Well, it’s been weeks since Kate and I separated our journey’s in New Orleans, but in that time she’s begun her own trip, I’ve continued mine, and our paths crossed again here in Texas. It was great to spend a few days together exploring Big Bend National Park and Terlingua, but Kate is already into Arizona now while I continue to wander Texas with ‘Ol Dusty.
For me, the scenery changed immediately when I crossed the bridge into Texas. The devastation of hurricane Zeta was everywhere, then suddenly vanished. In Louisiana it looked similar to a war zone, with cars laying upside-down in ditches, buildings shredded or completely missing from their foundations, and most of the shops being abandoned. Upon crossing into Texas on Hwy 82 things began to look like you’d expect from beachfront communities.
Storm damage from the hurricanes showed no mercy, anywhere.
There were piles of debris stacked on the roadside awaiting pick up, but the houses were either having repairs done or were already in pristine condition, and very few felled trees were still in place; most were cut into neat stacks awaiting pick up.
The roads were also mostly clear of construction, with the seawall along Galveston Island being the only time I actually had to stop and wait for two-way traffic to use a single lane. I also got to do my first real night of beach camping, staying on Bolivar Beach, sleeping without a tent but not being mauled by mosquitoes.
In the morning, however, I was awakened by a flock of birds trying to climb over me to get at my half-eaten bag of Chili Cheese Frito’s, so nature still found a way to remind me I was part of the show and not just observing it. Getting back onto the mainland I spent a few days with my old friends Jim and Christy, whom I haven’t seen since 2004.
They were part of a motorcycle riding club I was in way-back-when, and Jim had spent years bouncing around the country as an active duty member of the Coast Guard. It was great to see him after all these years, managing a career change and a family and a home. Back in the day Jim and I were the two most likely people to blow something up with fireworks or crash into a ditch trying to do something stupid. My how times have changed.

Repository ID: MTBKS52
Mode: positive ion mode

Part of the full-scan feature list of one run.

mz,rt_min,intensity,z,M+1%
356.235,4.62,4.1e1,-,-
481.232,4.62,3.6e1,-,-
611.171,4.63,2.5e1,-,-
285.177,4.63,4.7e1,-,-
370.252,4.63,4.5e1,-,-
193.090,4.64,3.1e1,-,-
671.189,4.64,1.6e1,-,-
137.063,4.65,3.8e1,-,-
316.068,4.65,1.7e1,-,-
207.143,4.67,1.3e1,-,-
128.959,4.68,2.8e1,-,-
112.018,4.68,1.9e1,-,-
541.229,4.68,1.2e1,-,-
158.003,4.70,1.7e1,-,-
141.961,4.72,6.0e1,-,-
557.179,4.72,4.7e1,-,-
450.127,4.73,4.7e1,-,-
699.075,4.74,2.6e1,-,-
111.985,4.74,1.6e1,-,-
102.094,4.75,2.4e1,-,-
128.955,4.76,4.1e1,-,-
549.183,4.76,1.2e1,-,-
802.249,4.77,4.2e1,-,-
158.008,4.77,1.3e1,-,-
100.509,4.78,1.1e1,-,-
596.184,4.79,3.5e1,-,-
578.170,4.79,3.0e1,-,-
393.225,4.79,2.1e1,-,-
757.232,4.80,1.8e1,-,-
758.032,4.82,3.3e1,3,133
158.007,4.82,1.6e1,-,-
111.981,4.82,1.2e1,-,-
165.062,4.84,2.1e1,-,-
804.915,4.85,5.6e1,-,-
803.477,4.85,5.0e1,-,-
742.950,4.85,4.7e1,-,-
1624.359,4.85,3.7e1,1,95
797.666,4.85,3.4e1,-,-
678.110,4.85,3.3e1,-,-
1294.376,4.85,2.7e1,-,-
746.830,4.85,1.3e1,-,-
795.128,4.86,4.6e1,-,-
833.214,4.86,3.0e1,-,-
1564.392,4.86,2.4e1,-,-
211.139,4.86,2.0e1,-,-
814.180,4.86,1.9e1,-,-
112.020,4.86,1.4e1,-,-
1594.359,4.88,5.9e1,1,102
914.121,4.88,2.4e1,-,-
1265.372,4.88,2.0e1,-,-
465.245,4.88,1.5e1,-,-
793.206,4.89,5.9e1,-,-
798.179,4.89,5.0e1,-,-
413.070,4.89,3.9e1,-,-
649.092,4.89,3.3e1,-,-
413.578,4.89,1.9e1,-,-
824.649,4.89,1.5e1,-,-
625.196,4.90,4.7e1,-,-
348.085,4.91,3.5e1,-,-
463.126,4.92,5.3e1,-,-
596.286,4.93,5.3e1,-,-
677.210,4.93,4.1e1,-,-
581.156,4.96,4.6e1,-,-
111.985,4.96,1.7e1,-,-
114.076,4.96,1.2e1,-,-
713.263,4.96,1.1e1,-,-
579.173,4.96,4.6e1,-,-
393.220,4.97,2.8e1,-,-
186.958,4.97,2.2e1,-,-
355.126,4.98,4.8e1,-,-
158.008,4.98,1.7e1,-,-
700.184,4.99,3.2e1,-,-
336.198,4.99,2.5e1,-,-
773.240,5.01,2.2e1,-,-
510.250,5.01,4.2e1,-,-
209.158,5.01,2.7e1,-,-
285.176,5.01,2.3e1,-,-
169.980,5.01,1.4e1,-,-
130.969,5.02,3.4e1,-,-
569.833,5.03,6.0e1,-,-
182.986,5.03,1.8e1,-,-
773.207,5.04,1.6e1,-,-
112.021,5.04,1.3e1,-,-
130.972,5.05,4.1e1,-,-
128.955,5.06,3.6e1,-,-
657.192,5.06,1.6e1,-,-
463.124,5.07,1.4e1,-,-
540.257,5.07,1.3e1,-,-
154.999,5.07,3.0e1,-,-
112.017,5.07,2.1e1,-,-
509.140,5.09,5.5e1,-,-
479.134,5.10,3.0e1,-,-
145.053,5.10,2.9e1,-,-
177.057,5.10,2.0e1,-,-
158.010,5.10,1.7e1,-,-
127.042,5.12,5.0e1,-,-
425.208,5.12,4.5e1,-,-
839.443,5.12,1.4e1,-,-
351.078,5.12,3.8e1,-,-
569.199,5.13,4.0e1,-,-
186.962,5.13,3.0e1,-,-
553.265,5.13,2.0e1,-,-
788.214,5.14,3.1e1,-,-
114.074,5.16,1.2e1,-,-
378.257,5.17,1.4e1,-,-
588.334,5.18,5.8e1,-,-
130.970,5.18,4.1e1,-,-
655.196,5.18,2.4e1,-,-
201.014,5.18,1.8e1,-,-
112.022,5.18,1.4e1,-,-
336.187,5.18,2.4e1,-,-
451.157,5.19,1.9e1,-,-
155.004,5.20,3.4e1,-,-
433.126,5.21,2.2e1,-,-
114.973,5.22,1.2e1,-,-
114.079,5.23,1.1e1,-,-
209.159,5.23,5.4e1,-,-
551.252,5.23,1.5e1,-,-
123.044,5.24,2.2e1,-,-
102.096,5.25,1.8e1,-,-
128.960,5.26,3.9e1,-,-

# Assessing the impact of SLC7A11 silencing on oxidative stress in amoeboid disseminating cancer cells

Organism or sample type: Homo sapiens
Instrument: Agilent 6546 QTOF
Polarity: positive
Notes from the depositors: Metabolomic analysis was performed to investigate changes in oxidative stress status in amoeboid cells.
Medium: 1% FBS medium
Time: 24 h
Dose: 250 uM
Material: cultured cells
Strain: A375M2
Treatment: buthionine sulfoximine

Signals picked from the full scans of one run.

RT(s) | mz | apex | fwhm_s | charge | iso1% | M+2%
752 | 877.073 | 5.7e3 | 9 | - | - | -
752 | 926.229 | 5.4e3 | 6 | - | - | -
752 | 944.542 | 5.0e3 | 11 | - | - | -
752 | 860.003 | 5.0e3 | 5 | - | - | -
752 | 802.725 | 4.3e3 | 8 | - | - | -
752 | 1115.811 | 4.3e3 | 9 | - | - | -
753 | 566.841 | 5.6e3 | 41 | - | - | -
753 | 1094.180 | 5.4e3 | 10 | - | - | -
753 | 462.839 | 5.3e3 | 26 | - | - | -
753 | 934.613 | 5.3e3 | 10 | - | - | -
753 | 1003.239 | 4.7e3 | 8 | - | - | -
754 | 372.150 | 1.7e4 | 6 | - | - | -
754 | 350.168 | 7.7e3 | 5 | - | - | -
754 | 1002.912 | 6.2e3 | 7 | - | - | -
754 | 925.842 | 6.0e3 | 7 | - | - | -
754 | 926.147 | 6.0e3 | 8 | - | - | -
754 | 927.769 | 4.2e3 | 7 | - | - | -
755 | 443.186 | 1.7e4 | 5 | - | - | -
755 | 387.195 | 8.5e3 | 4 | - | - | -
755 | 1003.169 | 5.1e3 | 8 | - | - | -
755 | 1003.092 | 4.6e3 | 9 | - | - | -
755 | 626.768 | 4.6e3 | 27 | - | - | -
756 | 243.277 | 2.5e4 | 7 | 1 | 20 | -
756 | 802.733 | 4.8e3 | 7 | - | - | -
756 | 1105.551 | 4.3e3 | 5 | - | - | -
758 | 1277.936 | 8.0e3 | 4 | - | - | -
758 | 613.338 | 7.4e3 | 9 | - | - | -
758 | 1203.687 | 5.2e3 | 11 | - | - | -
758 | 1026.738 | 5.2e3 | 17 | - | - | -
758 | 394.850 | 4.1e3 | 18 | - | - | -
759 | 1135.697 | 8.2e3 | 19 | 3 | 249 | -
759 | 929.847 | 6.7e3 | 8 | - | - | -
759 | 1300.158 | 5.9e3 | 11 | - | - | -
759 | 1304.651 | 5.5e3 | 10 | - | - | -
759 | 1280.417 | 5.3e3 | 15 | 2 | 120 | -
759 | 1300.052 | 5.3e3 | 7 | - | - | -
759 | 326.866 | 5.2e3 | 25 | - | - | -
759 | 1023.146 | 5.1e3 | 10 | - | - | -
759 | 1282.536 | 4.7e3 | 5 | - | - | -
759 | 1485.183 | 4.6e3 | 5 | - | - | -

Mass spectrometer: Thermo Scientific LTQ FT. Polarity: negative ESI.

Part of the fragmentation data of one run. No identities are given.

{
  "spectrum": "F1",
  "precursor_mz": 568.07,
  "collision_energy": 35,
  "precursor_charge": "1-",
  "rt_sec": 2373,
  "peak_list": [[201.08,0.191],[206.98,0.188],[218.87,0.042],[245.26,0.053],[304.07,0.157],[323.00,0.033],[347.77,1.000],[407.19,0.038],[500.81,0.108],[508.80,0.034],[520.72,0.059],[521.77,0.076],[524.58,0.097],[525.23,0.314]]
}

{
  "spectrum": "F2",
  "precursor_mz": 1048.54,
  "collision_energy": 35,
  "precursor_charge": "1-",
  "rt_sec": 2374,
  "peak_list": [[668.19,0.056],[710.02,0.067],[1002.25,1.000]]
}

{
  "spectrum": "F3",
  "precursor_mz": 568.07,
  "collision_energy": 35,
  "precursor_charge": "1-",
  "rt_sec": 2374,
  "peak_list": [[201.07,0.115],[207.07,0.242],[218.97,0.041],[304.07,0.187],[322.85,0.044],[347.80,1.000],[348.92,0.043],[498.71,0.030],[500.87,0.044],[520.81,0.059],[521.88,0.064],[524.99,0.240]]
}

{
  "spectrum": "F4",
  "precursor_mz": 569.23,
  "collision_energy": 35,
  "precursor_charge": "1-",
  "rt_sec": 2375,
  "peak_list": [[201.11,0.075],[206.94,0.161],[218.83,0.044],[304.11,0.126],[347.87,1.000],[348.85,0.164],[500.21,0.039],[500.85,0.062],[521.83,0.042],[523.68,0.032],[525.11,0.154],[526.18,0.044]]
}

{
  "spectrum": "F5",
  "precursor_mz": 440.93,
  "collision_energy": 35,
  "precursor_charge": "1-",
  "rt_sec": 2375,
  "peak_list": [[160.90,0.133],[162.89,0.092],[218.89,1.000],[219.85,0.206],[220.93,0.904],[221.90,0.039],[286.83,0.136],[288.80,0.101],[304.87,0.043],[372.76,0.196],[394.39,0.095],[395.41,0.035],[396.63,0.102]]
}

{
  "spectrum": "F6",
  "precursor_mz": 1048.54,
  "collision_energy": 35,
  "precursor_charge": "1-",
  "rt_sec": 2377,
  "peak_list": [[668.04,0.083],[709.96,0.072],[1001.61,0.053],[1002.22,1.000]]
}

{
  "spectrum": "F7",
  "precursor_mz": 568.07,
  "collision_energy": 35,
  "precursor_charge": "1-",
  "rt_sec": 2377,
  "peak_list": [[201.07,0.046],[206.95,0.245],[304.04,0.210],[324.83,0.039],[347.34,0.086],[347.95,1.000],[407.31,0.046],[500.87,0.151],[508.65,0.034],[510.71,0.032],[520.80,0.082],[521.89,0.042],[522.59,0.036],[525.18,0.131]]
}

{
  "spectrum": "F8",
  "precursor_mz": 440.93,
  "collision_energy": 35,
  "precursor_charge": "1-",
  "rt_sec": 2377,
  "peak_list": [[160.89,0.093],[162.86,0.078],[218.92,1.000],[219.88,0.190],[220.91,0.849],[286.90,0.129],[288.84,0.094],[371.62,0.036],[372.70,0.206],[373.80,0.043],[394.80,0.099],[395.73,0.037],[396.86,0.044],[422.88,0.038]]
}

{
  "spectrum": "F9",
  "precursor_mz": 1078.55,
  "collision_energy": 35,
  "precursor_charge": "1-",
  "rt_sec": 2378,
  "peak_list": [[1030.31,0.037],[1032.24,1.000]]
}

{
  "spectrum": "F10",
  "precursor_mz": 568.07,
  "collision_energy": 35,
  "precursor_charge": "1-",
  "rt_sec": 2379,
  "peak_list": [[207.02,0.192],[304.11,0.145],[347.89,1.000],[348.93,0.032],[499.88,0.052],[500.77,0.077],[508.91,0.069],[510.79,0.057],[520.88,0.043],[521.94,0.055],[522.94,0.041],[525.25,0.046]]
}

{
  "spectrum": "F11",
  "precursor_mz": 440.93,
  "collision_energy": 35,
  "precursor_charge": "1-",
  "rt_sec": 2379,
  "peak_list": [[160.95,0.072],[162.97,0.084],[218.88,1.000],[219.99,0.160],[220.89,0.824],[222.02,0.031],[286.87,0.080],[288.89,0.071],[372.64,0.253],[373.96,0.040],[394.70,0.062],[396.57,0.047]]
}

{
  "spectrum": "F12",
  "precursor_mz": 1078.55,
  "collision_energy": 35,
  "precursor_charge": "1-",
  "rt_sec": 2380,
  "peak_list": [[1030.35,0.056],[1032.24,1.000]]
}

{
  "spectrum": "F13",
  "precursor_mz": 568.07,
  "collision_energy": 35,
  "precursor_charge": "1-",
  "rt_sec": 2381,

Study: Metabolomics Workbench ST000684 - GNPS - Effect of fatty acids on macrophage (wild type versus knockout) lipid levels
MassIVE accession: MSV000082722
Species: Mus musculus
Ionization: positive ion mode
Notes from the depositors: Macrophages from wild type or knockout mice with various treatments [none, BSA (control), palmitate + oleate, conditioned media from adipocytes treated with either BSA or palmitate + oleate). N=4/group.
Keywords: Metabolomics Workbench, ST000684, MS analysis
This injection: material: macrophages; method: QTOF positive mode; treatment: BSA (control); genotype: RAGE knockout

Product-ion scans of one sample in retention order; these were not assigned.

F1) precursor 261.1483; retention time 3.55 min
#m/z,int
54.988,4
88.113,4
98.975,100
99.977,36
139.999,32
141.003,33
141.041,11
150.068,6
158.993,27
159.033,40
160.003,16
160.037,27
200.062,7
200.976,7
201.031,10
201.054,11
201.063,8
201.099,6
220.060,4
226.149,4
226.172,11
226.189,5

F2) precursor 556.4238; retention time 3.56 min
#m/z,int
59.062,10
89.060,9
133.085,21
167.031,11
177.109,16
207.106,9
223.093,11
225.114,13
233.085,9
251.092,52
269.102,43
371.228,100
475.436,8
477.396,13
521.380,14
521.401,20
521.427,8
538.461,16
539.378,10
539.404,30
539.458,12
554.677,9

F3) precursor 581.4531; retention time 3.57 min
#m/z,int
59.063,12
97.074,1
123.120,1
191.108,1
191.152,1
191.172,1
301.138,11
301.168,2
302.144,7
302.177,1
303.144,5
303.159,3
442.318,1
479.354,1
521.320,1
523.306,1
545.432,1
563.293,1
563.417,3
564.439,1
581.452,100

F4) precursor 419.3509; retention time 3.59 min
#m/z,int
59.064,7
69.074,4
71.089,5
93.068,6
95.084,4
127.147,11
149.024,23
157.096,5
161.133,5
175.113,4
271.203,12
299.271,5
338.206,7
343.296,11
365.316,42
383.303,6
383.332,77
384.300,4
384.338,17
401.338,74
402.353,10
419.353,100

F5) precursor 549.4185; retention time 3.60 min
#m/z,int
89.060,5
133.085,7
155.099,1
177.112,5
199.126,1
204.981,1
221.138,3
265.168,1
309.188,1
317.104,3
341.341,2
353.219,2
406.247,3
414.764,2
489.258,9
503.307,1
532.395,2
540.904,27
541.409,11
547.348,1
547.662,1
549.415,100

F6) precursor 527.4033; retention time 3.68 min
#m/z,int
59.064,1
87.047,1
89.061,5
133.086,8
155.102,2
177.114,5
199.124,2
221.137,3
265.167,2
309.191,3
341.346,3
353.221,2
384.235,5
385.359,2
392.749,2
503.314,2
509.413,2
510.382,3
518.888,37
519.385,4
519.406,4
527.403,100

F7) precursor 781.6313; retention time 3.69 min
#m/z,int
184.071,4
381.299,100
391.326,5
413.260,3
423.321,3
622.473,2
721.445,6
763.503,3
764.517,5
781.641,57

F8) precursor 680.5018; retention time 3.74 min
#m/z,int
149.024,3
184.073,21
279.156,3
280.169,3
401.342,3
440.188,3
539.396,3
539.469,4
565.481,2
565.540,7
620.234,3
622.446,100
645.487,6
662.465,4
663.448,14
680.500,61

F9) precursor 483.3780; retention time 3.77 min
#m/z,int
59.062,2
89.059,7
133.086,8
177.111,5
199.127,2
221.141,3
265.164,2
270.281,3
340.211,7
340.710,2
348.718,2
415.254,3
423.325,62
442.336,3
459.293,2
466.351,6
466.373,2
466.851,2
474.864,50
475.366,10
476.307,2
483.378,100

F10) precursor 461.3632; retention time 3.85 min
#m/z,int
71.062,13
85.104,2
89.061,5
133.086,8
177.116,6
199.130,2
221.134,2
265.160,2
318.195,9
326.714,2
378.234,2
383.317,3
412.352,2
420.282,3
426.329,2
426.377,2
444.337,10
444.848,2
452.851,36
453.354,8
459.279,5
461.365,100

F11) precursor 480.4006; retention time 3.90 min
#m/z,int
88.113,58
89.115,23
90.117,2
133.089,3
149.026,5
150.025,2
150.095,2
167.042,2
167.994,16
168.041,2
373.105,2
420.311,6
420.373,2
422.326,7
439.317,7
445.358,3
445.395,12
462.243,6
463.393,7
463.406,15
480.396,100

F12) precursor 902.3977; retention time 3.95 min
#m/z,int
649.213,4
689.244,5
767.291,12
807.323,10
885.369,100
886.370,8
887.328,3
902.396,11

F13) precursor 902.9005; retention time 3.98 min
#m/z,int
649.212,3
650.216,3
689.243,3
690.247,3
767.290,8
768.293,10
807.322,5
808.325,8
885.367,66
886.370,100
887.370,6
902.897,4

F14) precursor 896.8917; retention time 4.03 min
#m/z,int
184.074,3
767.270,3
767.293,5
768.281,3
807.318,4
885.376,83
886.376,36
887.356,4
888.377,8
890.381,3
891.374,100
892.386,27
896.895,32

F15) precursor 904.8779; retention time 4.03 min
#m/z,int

From there I ran up and spent a few days with another friend, Neil, who I know from the Veteran’s Charity Ride. He was on the ride in 2017, my first year working with the organization. He is a fellow Marine veteran and I really hit it off with him since he is a straight-shooter who talks plainly and doesn’t harbor much in the way of prejudgements about the world.
We got to enjoy some breakfast tacos (how glorious it is to be back in the land of abundant taqueria’s) and each other’s company, and he took me to the town of Greune (pronounced “green”) where I added to my smashed penny collection and got some postcards.
Kate was actually staying less than an hour away with friends of her own, but we chose to meet up in Del Rio, right near the Mexican border. We found an awesome campsite on the river, though I spent most of the night chasing off the most determined and least stealthy racoon I’ve ever met. If he wasn’t messing with my sleep I would have loved the interaction, since he had the tenacity to climb INTO the sidecar looking for food scraps, the cheeky little Trash Panda.